Phenology: Flowers Mar-Nov; fruits Nov-Jan.

Conservation: Endangered. (Dowe, J.L.)/Palmweb.

One of the faster growing fan palms for Southern California- not a common one in cultivation (yet), though. Has upright habit, somewhat narrow, grey-green fan leaves that droop only near the tips. Australian native. (Geoff Stein)

A robust Livistona from inland areas in N-Queensland, Australia, closely related to L. mariae. The Cape River fan Palm has fairly stiff, waxy, blueish leaves and large purplish fruits. It is best suited to drier climates and quite cold and even frost tolerant. (

External Links


Phonetic spelling of Latin names by edric.

Special thanks to Geoff Stein, (Palmbob) for his hundreds of photos.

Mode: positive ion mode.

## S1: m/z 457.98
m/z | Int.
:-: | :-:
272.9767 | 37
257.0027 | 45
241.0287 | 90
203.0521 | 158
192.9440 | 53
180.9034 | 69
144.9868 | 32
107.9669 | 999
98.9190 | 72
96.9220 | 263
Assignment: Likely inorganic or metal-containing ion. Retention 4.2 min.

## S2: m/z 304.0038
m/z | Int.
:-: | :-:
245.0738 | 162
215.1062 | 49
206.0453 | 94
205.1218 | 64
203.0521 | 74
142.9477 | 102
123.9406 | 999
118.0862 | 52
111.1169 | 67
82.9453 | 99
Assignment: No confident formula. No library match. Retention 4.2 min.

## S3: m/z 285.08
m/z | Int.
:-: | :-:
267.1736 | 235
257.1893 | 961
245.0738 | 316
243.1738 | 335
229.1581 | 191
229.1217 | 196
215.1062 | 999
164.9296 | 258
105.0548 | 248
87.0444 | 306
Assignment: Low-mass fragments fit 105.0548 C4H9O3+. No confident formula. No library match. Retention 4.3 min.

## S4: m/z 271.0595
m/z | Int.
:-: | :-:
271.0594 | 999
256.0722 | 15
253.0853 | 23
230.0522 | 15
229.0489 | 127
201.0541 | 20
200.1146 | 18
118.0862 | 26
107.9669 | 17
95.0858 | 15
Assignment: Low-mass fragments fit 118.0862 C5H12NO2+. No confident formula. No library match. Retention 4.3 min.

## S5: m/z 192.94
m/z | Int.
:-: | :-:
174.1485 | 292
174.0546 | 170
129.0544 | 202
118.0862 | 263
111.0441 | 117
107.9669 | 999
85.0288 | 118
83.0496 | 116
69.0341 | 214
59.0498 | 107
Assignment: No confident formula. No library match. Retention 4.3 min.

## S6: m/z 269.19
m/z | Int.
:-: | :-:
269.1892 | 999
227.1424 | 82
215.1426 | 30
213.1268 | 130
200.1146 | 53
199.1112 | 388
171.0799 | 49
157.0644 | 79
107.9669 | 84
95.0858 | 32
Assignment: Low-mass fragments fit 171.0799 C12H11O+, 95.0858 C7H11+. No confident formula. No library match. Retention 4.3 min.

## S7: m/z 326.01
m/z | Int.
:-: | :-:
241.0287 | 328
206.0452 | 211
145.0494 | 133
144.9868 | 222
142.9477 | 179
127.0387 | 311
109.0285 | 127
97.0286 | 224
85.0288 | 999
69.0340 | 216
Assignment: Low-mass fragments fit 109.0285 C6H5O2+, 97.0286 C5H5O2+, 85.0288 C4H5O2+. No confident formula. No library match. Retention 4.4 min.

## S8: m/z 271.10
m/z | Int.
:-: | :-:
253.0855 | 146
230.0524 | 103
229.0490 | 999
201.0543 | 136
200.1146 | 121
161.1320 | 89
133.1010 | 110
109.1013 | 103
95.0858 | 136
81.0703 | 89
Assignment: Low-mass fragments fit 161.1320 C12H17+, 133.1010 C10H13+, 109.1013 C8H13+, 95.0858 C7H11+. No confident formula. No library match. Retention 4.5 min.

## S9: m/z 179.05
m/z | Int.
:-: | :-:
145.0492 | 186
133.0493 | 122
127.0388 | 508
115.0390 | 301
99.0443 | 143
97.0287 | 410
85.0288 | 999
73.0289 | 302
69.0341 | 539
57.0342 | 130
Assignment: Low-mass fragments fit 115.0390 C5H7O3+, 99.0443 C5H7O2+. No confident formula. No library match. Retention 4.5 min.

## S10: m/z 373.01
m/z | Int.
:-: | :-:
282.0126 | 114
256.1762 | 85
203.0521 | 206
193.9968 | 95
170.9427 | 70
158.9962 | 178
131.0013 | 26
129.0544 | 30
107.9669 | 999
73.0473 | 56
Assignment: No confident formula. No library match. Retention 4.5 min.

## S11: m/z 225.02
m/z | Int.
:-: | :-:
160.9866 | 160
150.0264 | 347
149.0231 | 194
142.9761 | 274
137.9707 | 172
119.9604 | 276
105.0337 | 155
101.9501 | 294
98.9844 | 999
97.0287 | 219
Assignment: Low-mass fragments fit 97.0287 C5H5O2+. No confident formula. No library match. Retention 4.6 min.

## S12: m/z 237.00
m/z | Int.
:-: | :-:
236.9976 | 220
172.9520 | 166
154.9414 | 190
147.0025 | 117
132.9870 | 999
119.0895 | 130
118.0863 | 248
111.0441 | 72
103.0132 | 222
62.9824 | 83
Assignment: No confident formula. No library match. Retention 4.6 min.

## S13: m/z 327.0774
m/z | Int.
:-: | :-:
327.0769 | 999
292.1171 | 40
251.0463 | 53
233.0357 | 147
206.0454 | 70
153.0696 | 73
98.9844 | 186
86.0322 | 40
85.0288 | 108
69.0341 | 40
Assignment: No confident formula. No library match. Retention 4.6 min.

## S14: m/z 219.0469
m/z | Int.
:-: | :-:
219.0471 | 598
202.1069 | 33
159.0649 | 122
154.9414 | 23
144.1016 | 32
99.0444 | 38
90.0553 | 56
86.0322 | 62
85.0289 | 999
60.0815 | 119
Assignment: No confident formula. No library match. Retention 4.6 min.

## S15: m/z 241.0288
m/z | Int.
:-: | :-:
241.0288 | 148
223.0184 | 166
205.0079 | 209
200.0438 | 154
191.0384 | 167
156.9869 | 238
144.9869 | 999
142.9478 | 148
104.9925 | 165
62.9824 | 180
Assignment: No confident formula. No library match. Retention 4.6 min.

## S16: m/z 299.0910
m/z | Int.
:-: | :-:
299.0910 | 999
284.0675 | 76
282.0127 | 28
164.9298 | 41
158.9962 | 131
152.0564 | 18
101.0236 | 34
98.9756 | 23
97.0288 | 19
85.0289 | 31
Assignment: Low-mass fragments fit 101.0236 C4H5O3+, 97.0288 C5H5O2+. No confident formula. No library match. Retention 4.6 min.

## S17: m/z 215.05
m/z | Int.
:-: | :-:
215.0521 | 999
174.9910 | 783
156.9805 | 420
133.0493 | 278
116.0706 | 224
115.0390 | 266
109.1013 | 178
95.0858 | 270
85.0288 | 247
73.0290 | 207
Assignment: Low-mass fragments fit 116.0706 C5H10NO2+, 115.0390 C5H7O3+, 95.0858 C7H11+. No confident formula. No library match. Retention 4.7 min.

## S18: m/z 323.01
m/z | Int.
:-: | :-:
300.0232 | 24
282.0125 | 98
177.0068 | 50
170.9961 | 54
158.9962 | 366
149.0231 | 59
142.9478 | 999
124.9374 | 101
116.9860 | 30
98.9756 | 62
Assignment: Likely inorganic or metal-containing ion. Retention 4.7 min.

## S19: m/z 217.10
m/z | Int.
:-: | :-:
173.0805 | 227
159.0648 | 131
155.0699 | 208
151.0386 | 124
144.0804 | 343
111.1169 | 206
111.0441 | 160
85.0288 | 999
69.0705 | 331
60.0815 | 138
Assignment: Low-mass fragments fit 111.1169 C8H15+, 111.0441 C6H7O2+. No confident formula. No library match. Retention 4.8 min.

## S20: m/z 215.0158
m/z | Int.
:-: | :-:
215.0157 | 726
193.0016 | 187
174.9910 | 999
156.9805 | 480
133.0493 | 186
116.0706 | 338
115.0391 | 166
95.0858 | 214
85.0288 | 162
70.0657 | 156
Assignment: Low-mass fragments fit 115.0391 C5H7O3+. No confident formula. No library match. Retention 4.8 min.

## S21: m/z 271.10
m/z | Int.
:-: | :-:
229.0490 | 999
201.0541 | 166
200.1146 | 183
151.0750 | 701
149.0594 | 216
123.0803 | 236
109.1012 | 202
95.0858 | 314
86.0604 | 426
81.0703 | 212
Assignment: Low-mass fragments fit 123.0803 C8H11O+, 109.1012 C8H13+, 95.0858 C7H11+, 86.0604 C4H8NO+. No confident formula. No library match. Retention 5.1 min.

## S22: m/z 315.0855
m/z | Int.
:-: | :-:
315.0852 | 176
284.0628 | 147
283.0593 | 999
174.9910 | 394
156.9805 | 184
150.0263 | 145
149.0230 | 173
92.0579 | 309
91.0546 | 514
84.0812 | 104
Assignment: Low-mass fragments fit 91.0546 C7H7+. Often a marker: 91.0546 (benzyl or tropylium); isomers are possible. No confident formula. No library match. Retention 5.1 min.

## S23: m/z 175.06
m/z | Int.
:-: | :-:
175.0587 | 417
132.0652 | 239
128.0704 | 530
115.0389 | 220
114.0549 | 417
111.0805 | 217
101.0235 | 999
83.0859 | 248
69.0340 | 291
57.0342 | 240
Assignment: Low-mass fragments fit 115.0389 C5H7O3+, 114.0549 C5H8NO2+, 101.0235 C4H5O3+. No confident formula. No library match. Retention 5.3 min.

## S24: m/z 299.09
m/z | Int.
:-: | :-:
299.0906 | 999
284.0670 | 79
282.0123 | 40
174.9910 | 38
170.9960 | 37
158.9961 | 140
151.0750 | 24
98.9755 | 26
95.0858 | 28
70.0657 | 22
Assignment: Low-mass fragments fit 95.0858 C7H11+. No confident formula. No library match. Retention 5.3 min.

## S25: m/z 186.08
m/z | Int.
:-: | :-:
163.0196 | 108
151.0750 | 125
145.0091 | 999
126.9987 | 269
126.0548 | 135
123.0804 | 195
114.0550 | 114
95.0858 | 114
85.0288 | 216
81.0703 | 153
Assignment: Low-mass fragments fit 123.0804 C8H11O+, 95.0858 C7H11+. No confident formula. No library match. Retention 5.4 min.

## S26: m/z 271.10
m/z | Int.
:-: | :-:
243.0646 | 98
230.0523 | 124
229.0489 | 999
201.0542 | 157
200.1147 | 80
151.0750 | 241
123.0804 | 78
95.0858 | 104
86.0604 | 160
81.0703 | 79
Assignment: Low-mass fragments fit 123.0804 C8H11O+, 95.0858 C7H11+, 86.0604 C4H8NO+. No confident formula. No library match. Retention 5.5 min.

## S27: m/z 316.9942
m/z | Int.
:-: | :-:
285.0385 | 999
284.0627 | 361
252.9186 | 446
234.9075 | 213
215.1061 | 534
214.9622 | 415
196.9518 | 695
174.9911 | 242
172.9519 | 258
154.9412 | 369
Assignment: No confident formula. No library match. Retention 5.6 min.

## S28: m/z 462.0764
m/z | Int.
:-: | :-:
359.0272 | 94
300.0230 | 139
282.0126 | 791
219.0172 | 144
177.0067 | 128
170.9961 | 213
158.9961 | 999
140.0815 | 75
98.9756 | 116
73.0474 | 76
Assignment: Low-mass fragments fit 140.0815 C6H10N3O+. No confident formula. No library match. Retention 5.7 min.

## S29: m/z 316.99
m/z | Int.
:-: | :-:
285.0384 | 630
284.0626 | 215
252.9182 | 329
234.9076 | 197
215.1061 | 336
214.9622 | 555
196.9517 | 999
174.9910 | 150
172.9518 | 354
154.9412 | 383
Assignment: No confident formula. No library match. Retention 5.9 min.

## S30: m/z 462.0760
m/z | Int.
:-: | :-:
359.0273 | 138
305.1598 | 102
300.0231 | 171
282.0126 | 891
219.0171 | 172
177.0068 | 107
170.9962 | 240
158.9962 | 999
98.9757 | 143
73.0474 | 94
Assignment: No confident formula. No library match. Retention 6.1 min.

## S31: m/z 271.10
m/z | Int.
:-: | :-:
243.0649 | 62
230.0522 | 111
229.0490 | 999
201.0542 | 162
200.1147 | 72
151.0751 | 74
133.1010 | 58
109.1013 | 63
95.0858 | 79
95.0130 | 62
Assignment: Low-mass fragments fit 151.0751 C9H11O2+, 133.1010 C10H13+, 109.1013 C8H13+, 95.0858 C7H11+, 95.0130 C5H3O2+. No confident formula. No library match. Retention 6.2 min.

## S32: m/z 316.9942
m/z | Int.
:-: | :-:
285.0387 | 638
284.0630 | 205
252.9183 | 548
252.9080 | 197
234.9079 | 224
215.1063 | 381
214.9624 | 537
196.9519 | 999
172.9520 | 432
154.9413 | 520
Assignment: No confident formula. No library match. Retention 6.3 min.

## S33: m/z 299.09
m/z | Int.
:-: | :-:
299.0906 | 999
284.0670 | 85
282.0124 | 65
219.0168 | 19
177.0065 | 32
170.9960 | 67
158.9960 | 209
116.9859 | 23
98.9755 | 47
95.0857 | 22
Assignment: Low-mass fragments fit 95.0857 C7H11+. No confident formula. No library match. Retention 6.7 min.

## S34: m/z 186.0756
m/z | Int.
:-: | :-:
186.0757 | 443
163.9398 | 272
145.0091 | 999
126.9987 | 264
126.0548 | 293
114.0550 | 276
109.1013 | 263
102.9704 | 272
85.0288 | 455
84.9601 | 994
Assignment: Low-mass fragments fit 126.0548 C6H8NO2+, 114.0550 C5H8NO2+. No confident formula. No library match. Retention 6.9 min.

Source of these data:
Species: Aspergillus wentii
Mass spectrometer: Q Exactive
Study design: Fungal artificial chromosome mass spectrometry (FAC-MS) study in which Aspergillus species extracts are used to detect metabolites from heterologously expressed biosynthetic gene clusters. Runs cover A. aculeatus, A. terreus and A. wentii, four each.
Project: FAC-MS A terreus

Special thanks to, Dr. John Dransfield, Dr. Bill Baker & team, for their volumes of information and photos.

Glossary of Palm Terms; Based on the glossary in Dransfield, J., N.W. Uhl, C.B. Asmussen-Lange, W.J. Baker, M.M. Harley & C.E. Lewis. 2008. Genera Palmarum - Evolution and Classification of the Palms. Royal Botanic Gardens, Kew. All images copyright of the artists and photographers (see images for credits).

Dowe, J.L., A taxonomic account of Livistona R.Br. (Arecaceae). A taxonomic account of Livistona R.Br. (Arecaceae).

Many Special Thanks to Ed Vaile for his long hours of tireless editing and numerous contributions.